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Indiana tries to tamp down outrage over "religious freedom" law

INDIANAPOLIS -- Indiana's Republican legislative leaders said Monday they're working on adding language to a new state law to make it clear that it doesn't allow discrimination against gays and lesbians, while Democrats countered that a full repeal is the only way to stem the widespread criticism.

Indiana governor defends religious freedom law

The measure prohibits state laws that "substantially burden" a person's ability to follow his or her religious beliefs. The definition of "person" includes religious institutions, businesses and associations.

Businesses and organizations across the country have canceled future travel to Indiana, tabled expansion plans or criticized the legislation. Opponents have taken to social media with the hashtag #boycottindiana.

Republican House Speaker Brian Bosma and Senate President Pro Tem David Long said during a Monday news conference that similar laws exist across the country and did not generate the backlash that Indiana has seen. Bosma blamed the reaction on a "mischaracterization" of the law by both opponents and some supporters.

"What we had hoped for with the bill was a message of inclusion, inclusion of all religious beliefs," Bosma said. "What instead has come out as a message of exclusion, and that was not the intent."

Apple CEO blasts Indiana's "dangerous" religious freedom law

Republican Gov. Mike Pence signed the measure last week and defended it during a television appearance Sunday but did not directly answer questions about whether it allowed discrimination against gays and lesbians.

In an op-ed published in the Wall Street Journal on Monday, Pence said the bill had been "grossly misconstrued as a license to discriminate."

"I want to make clear to Hoosiers and every American that despite what critics and many in the national media have asserted, the law is not a 'license to discriminate,' either in Indiana or elsewhere. In fact, the Religious Freedom Restoration Act reflects federal law, as well as law in 30 states nationwide. Indiana's legislation is about affording citizens full protection under Indiana law," Pence wrote.

"As governor of Indiana, if I were presented a bill that legalized discrimination against any person or group, I would veto it. Indiana's new law contains no reference to sexual orientation. It simply mirrors federal law that President Bill Clinton signed in 1993."

Long stressed the new law is based on the federal Religious Freedom Restoration Act of 1993 that has been upheld by courts.

"This law does not and will not be allowed to discriminate against anyone," Long said.

The furor over the Indiana law stems in part from the fact that the state's civil rights laws don't ban discrimination based on sexual orientation. Long and Bosma did not appear eager to add that language into the measure, noting that it is a big policy decision and that only four weeks remain in this year's legislative session.

Democratic House Minority Leader Scott Pelath said Indiana has been embarrassed and that a full repeal is needed, not "fig-leaf" fixes.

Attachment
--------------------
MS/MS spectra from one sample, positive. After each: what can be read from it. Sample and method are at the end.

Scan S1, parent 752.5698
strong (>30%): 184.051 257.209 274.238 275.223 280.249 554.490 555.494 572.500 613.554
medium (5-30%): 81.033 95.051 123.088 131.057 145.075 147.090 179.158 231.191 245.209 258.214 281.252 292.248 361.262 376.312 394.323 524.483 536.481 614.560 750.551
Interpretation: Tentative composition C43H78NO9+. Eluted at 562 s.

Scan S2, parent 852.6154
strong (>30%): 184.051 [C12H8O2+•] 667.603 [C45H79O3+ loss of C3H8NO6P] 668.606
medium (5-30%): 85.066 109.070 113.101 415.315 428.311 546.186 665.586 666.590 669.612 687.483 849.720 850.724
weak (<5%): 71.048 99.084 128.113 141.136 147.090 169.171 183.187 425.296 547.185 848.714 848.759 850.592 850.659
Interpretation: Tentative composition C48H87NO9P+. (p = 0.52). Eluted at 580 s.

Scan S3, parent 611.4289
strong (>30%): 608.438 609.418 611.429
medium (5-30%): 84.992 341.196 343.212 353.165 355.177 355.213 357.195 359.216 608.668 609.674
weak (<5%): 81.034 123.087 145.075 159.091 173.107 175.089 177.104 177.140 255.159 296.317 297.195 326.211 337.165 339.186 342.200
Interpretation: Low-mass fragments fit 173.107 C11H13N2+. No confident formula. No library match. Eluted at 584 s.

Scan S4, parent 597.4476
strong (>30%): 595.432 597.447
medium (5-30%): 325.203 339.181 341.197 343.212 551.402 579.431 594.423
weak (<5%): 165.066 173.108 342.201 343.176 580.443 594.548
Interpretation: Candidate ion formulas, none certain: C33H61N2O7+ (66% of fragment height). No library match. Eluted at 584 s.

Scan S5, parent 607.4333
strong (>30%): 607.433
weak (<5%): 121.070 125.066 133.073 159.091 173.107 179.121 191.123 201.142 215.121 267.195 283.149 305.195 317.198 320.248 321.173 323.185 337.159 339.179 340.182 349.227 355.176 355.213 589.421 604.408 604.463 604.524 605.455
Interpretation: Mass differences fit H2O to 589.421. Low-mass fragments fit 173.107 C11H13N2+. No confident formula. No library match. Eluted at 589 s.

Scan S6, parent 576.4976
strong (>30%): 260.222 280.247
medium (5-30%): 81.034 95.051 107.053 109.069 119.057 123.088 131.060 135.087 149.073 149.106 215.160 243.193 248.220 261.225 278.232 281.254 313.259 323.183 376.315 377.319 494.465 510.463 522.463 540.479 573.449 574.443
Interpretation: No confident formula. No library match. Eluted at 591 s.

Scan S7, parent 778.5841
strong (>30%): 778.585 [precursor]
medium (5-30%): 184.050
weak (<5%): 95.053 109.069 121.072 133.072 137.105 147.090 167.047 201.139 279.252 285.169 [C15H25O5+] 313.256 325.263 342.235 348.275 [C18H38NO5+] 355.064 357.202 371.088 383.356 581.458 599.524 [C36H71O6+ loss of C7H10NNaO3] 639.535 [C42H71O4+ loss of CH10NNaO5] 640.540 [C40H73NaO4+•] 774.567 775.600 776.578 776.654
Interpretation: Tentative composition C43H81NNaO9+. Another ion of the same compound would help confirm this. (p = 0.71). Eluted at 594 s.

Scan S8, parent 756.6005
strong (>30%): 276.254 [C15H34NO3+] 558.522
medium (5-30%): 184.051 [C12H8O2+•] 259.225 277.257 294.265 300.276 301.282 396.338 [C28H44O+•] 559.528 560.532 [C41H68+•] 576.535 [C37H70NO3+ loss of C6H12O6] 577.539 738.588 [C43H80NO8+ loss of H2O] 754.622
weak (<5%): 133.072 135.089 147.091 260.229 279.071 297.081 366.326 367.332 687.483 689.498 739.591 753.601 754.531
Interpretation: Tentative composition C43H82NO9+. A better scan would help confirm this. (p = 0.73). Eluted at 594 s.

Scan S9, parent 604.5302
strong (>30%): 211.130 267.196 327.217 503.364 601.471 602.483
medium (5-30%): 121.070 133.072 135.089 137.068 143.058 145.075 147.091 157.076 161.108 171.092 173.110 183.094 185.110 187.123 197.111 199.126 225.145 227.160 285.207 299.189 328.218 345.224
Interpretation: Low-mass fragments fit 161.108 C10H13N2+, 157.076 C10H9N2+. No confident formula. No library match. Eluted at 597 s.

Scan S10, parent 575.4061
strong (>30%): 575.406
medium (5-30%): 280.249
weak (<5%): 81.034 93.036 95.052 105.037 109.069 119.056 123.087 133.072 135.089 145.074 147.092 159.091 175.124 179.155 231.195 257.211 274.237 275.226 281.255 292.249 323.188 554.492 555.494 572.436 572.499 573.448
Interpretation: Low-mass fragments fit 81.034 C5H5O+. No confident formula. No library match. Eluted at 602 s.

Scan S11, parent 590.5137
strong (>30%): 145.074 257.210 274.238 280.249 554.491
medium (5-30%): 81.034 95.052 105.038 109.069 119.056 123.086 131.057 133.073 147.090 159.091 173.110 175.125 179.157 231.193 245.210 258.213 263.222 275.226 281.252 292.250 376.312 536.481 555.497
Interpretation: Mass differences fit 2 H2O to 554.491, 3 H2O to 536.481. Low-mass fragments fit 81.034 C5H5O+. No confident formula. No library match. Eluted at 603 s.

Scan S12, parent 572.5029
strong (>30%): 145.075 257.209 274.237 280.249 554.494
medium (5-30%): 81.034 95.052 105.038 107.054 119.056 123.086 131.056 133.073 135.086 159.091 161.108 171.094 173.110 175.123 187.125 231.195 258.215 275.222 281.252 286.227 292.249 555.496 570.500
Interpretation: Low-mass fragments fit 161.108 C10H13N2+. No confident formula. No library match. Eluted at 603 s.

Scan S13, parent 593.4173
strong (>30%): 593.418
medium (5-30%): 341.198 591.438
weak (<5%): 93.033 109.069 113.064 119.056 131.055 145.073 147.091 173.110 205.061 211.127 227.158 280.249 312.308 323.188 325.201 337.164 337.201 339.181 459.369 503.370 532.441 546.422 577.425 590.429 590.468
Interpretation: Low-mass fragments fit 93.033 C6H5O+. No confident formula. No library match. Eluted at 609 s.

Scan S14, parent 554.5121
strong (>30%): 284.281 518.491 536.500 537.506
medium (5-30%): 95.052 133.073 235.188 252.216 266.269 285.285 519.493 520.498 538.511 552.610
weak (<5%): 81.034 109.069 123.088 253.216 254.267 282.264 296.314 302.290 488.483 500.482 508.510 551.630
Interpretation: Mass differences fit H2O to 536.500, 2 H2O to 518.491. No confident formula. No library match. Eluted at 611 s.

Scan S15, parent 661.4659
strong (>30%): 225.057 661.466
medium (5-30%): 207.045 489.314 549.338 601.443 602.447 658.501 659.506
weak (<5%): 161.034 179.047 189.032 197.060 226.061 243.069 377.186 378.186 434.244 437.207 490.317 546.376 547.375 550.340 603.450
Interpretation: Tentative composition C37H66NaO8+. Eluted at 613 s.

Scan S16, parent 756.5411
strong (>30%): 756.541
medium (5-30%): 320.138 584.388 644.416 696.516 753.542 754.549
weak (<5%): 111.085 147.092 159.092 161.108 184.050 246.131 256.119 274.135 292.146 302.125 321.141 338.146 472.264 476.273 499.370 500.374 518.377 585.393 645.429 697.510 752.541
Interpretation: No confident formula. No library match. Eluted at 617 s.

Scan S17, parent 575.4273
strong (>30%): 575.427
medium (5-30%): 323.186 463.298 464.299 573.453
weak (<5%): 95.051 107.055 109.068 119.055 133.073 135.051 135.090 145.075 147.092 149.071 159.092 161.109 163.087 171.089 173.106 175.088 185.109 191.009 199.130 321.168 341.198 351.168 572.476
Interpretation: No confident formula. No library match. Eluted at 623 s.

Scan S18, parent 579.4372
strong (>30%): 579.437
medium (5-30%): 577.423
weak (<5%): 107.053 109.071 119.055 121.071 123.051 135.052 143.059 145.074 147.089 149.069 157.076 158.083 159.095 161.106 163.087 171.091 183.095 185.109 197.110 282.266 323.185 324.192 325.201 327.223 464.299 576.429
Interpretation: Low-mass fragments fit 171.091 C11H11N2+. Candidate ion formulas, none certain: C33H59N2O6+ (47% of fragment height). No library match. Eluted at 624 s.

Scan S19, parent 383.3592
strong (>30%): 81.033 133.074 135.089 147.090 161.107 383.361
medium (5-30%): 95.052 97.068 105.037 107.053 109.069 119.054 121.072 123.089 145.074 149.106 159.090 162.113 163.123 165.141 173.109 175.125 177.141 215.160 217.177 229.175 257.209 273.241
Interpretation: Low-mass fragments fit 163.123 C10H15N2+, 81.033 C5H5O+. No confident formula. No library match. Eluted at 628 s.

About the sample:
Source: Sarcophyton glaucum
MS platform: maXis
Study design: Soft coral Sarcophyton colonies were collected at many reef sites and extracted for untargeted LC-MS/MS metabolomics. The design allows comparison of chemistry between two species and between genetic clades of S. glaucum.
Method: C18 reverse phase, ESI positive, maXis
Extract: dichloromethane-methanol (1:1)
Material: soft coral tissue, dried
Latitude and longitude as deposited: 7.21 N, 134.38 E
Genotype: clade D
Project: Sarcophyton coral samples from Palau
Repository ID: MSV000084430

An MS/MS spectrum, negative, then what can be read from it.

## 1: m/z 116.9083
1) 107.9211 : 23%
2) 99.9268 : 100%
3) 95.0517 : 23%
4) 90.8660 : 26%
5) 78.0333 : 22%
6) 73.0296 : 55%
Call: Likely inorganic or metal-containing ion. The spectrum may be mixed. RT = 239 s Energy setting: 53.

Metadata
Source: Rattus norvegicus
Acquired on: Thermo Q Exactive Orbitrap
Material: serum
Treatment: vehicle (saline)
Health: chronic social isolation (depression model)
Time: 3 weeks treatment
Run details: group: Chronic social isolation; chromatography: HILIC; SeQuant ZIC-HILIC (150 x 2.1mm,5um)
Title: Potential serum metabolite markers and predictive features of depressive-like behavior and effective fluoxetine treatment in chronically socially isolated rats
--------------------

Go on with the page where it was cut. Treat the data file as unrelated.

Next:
"That is the only thing that will start the process of reversing the damage that has been done to the people of this state," Pelath said.

The bill passed through the state's Republican-dominated Legislature, with no Democratic lawmakers supporting and only a handful of Republicans voting against it.

Some national gay-rights groups say the law allows lawmakers in Indiana and several other states where similar bills have been proposed this year to sanction discrimination as the nation's highest court prepares to mull the gay marriage question.

Supporters of the law insist the law will keep the government from compelling people to provide services they find objectionable on religious grounds.

The issue has had prompted reactions and repercussions nationwide:

  • Arkansas is poised to follow in Indiana's footsteps, as Republican Gov. Asa Hutchinson has said he'll sign a measure moving through the state's Legislature.
  • Apple CEO Tim Cook said that so-called "religious objection" legislation being introduced in a number of states is dangerous and bad for business.
  • The presidents of DePauw, Indiana and Valparaiso universities have joined their counterpart at Butler in criticizing Indiana's religious objections law and saying it has damaged the state of Indiana, its institutions and its citizens.
  • North Carolina Gov. Pat McCrory isn't backing bills giving exemptions to court officials who decline to perform certain marriages and offering other religious protections to businesses.
  • Chicago Mayor Rahm Emanuel has asked Indiana businesses to consider moving to Chicago after Indiana's governor signed legislation that's been criticized over concerns it could foster discrimination against gays and lesbians.
  • The Indianapolis-based NCAA has expressed concerns about the law and has suggested it could move future events elsewhere; the men's Final Four will be held in the city next weekend.
  • Former NBA star and current basketball commentator Charles Barkley said big events shouldn't be held in any state with what he calls "anti-gay legislation."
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